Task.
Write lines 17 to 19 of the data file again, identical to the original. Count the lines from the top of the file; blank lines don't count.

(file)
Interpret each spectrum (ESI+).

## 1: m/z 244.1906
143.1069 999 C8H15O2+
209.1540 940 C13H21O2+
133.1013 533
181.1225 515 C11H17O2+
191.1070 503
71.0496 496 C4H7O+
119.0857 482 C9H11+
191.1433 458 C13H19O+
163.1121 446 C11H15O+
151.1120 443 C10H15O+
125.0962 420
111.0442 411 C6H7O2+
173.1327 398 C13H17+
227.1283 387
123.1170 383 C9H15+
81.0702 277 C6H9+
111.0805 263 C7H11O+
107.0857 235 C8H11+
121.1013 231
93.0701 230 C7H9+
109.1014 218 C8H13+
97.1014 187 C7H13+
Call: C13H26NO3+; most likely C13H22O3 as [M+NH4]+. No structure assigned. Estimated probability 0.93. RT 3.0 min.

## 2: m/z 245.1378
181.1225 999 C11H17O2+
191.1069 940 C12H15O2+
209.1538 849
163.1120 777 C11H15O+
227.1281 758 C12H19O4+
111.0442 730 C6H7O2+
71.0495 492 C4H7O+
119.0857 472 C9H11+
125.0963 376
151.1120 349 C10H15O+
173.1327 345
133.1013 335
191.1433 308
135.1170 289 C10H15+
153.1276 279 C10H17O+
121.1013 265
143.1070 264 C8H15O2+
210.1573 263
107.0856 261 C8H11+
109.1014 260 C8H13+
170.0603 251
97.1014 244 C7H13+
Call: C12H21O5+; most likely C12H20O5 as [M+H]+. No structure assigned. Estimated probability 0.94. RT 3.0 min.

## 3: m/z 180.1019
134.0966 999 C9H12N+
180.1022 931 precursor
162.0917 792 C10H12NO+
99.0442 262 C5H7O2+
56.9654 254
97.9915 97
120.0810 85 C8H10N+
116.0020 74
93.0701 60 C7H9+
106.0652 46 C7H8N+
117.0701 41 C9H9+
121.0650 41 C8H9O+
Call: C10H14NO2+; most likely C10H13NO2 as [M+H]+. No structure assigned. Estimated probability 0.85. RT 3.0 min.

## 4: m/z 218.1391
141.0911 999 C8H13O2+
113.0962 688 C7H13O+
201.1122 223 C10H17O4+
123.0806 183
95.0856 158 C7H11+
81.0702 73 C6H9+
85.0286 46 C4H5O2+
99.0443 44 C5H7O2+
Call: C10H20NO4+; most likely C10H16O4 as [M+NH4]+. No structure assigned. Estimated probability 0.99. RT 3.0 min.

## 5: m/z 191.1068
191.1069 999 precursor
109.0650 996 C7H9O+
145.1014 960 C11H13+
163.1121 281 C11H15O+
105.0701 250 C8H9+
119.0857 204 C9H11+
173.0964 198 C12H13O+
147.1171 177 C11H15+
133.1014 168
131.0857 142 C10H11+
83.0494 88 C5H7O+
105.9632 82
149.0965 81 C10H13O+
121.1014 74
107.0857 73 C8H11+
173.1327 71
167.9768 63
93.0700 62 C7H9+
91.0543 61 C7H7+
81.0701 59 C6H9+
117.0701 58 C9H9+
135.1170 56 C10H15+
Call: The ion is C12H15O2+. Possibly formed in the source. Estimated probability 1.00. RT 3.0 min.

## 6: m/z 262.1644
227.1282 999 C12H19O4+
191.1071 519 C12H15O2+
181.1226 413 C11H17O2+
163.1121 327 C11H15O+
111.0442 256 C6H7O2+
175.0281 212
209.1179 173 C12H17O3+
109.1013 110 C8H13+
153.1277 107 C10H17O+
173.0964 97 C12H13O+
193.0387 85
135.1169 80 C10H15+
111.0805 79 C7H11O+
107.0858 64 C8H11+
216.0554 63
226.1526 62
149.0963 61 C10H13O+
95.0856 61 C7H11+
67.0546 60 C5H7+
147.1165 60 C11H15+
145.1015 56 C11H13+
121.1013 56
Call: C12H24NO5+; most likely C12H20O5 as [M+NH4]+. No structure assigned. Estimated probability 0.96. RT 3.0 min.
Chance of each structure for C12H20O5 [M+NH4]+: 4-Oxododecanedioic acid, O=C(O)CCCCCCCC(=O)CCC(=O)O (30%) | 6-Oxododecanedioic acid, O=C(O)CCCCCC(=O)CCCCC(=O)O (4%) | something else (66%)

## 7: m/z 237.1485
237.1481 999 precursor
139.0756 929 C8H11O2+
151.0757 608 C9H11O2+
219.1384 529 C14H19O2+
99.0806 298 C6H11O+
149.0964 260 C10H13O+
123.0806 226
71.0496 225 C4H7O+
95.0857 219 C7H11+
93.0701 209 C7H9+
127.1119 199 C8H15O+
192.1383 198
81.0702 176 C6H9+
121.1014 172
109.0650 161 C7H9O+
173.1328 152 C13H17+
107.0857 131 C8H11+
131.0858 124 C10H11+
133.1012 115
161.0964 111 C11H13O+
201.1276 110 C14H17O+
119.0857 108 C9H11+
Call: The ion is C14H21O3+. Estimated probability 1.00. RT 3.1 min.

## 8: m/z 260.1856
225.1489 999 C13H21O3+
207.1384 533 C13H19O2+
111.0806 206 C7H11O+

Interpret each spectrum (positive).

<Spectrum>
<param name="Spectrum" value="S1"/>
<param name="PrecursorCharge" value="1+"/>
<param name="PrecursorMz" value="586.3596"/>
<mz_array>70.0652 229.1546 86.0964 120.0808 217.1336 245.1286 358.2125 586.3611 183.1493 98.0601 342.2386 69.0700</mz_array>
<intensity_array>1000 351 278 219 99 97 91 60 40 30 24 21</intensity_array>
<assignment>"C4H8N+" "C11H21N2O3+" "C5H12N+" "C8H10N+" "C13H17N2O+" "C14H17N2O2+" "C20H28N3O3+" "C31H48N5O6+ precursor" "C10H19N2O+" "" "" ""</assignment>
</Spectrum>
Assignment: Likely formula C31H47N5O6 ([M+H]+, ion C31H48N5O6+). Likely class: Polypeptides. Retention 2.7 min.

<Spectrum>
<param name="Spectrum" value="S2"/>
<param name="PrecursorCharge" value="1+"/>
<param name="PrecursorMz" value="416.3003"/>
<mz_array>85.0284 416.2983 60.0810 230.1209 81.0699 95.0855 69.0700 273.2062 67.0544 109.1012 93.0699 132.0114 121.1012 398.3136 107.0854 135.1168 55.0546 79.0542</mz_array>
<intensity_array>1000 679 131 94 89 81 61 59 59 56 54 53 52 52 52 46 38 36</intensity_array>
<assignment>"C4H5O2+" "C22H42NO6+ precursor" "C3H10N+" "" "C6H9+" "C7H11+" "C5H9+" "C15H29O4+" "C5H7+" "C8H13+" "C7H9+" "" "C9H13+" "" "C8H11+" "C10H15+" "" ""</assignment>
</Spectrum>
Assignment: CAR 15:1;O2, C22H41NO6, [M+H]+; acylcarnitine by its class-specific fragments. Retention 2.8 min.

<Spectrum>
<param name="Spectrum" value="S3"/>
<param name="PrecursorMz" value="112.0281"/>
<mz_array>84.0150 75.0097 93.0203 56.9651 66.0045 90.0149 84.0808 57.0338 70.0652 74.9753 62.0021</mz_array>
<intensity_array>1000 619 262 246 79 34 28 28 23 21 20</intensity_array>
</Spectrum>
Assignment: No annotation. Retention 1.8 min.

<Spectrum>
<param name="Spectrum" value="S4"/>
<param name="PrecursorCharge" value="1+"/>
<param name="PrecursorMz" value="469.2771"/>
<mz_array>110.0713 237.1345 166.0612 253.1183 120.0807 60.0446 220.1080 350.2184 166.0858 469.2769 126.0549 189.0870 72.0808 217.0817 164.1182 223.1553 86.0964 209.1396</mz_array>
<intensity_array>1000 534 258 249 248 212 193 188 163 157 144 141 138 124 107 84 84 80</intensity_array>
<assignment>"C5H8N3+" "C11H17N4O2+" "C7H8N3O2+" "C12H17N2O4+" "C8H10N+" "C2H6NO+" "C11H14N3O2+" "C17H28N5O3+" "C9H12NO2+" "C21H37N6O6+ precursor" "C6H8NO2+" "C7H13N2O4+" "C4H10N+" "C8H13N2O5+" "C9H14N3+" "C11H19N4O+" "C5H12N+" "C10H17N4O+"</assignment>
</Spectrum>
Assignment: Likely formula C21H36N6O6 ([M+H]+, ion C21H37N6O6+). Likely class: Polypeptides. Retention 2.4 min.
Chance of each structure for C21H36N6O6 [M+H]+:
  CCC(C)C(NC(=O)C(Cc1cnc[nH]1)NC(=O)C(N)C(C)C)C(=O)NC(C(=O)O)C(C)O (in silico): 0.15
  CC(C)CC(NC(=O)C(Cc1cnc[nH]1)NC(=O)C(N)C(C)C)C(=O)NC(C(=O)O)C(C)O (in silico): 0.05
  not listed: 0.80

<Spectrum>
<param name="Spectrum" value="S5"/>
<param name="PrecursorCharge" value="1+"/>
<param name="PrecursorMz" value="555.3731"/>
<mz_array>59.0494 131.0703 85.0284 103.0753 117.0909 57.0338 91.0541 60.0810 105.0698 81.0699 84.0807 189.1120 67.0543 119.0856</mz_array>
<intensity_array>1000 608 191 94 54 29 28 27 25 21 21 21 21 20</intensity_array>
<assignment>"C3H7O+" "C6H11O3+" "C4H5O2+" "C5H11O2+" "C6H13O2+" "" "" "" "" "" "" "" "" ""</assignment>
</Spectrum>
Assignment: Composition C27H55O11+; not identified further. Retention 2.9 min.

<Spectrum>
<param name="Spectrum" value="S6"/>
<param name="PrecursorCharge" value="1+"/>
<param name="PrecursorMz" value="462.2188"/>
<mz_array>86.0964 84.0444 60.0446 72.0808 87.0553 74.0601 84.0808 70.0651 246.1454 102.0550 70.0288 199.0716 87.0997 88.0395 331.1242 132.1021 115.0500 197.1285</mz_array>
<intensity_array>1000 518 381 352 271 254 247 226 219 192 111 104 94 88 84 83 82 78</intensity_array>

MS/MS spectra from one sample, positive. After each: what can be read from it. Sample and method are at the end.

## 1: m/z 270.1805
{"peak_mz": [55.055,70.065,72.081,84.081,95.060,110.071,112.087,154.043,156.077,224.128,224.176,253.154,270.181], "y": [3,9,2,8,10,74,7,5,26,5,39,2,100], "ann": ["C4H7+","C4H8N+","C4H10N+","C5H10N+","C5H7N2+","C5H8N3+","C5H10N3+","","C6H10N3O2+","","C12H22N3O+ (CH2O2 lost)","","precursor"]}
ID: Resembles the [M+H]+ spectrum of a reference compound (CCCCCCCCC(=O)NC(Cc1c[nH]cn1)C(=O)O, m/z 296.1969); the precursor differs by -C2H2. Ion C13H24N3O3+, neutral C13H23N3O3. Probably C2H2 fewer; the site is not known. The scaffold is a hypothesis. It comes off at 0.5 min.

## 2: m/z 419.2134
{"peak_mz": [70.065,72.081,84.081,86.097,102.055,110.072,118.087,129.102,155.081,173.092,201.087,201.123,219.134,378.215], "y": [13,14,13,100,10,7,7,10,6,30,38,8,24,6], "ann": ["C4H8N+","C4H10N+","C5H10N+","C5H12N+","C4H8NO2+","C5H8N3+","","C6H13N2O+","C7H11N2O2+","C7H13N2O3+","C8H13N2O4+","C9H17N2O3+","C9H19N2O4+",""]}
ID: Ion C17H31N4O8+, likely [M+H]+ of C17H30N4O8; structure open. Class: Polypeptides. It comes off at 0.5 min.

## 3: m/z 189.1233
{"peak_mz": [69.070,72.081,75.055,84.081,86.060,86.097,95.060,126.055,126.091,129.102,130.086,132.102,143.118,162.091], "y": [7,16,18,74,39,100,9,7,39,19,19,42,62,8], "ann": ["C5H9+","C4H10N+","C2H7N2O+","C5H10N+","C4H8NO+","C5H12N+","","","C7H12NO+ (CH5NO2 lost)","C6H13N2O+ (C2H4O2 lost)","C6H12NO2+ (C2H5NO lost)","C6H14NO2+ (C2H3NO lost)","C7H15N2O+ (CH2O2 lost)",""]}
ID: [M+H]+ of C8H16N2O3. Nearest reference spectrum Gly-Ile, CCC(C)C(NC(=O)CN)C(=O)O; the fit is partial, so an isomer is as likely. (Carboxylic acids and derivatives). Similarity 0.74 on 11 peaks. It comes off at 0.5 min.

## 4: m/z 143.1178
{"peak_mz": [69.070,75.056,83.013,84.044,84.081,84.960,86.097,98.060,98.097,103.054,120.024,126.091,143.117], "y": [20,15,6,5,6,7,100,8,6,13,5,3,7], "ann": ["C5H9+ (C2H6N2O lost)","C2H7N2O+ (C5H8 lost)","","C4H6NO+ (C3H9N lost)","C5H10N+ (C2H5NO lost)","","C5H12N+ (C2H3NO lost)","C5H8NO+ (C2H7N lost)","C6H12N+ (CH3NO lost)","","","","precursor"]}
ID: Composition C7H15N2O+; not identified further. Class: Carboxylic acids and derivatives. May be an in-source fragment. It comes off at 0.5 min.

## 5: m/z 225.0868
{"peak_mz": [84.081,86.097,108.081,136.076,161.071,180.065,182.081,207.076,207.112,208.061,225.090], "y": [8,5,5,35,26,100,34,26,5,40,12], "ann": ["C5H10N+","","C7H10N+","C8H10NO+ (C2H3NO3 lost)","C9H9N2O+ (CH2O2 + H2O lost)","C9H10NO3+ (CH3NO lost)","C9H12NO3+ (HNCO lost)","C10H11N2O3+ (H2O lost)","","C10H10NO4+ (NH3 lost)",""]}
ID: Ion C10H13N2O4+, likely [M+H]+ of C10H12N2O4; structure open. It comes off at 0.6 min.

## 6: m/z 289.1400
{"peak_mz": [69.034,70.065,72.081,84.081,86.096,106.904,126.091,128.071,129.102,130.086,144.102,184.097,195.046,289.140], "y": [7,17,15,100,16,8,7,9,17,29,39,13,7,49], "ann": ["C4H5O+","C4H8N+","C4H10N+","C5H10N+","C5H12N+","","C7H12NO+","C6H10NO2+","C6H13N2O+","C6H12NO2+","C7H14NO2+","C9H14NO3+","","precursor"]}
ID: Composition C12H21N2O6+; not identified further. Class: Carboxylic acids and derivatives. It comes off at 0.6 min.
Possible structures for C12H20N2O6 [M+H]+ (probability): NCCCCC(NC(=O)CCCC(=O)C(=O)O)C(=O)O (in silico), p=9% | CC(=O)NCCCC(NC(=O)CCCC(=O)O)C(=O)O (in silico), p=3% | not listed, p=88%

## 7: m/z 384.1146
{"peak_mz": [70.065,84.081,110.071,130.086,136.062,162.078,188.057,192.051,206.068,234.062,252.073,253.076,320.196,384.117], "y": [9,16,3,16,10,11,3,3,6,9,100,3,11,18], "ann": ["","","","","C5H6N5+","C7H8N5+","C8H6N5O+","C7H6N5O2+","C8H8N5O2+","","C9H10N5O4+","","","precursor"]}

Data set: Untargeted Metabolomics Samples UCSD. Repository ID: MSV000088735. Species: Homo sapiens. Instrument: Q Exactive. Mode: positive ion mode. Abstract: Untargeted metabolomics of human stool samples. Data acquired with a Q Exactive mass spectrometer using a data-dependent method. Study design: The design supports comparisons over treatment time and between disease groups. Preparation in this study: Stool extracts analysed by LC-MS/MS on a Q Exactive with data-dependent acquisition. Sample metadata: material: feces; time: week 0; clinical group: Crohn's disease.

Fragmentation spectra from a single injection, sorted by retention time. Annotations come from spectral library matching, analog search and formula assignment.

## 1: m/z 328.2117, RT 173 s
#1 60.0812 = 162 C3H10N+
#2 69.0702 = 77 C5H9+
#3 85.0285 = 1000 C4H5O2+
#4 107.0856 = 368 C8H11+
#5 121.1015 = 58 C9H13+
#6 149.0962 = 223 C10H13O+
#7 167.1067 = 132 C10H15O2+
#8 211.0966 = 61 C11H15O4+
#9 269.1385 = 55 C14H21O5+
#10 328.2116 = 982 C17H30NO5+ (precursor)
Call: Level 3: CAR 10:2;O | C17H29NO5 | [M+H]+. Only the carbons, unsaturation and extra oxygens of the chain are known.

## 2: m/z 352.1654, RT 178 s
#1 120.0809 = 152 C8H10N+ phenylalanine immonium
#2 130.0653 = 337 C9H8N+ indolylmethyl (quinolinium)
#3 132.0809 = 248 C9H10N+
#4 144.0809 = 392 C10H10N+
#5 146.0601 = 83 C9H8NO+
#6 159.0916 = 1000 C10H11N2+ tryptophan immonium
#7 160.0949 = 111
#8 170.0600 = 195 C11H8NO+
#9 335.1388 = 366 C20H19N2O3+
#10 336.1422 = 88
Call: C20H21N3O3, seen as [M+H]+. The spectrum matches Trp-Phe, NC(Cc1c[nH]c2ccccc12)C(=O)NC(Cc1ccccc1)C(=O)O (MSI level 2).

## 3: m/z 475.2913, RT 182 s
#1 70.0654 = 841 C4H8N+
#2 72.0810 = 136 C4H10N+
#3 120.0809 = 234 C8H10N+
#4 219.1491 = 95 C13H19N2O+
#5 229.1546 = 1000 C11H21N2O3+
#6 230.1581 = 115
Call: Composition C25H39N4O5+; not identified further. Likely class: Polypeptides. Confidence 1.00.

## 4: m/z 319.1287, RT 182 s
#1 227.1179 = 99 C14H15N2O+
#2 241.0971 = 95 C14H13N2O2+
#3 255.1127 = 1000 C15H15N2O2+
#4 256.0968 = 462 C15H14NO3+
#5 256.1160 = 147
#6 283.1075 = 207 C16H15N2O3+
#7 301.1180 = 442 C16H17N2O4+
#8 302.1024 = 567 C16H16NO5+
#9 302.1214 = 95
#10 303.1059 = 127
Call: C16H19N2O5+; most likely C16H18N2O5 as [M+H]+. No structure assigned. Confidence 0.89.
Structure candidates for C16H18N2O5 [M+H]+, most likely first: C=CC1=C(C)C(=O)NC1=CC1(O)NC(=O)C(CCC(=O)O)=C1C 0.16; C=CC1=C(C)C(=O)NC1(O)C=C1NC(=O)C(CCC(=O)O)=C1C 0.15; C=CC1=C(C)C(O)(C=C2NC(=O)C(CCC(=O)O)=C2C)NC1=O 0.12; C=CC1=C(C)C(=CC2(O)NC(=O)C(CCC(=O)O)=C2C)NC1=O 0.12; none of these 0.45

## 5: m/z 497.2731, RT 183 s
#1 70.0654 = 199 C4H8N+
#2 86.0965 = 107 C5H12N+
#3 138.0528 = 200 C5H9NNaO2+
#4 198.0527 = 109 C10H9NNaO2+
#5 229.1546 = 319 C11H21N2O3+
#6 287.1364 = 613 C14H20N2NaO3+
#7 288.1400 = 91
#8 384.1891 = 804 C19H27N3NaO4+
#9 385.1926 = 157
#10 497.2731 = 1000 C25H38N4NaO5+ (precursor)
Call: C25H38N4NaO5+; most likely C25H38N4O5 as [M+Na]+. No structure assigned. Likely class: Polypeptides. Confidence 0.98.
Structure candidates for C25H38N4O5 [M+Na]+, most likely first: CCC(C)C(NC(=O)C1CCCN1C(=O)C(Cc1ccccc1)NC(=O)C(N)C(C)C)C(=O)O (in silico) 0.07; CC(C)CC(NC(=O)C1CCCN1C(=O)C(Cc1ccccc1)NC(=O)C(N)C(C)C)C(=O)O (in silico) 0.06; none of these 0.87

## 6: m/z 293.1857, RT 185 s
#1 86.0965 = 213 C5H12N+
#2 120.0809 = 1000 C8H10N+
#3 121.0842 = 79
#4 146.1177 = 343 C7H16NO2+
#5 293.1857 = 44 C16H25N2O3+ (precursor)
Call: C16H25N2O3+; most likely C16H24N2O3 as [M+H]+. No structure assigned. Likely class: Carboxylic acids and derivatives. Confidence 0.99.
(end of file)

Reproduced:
123.1170 383 C9H15+
81.0702 277 C6H9+
111.0805 263 C7H11O+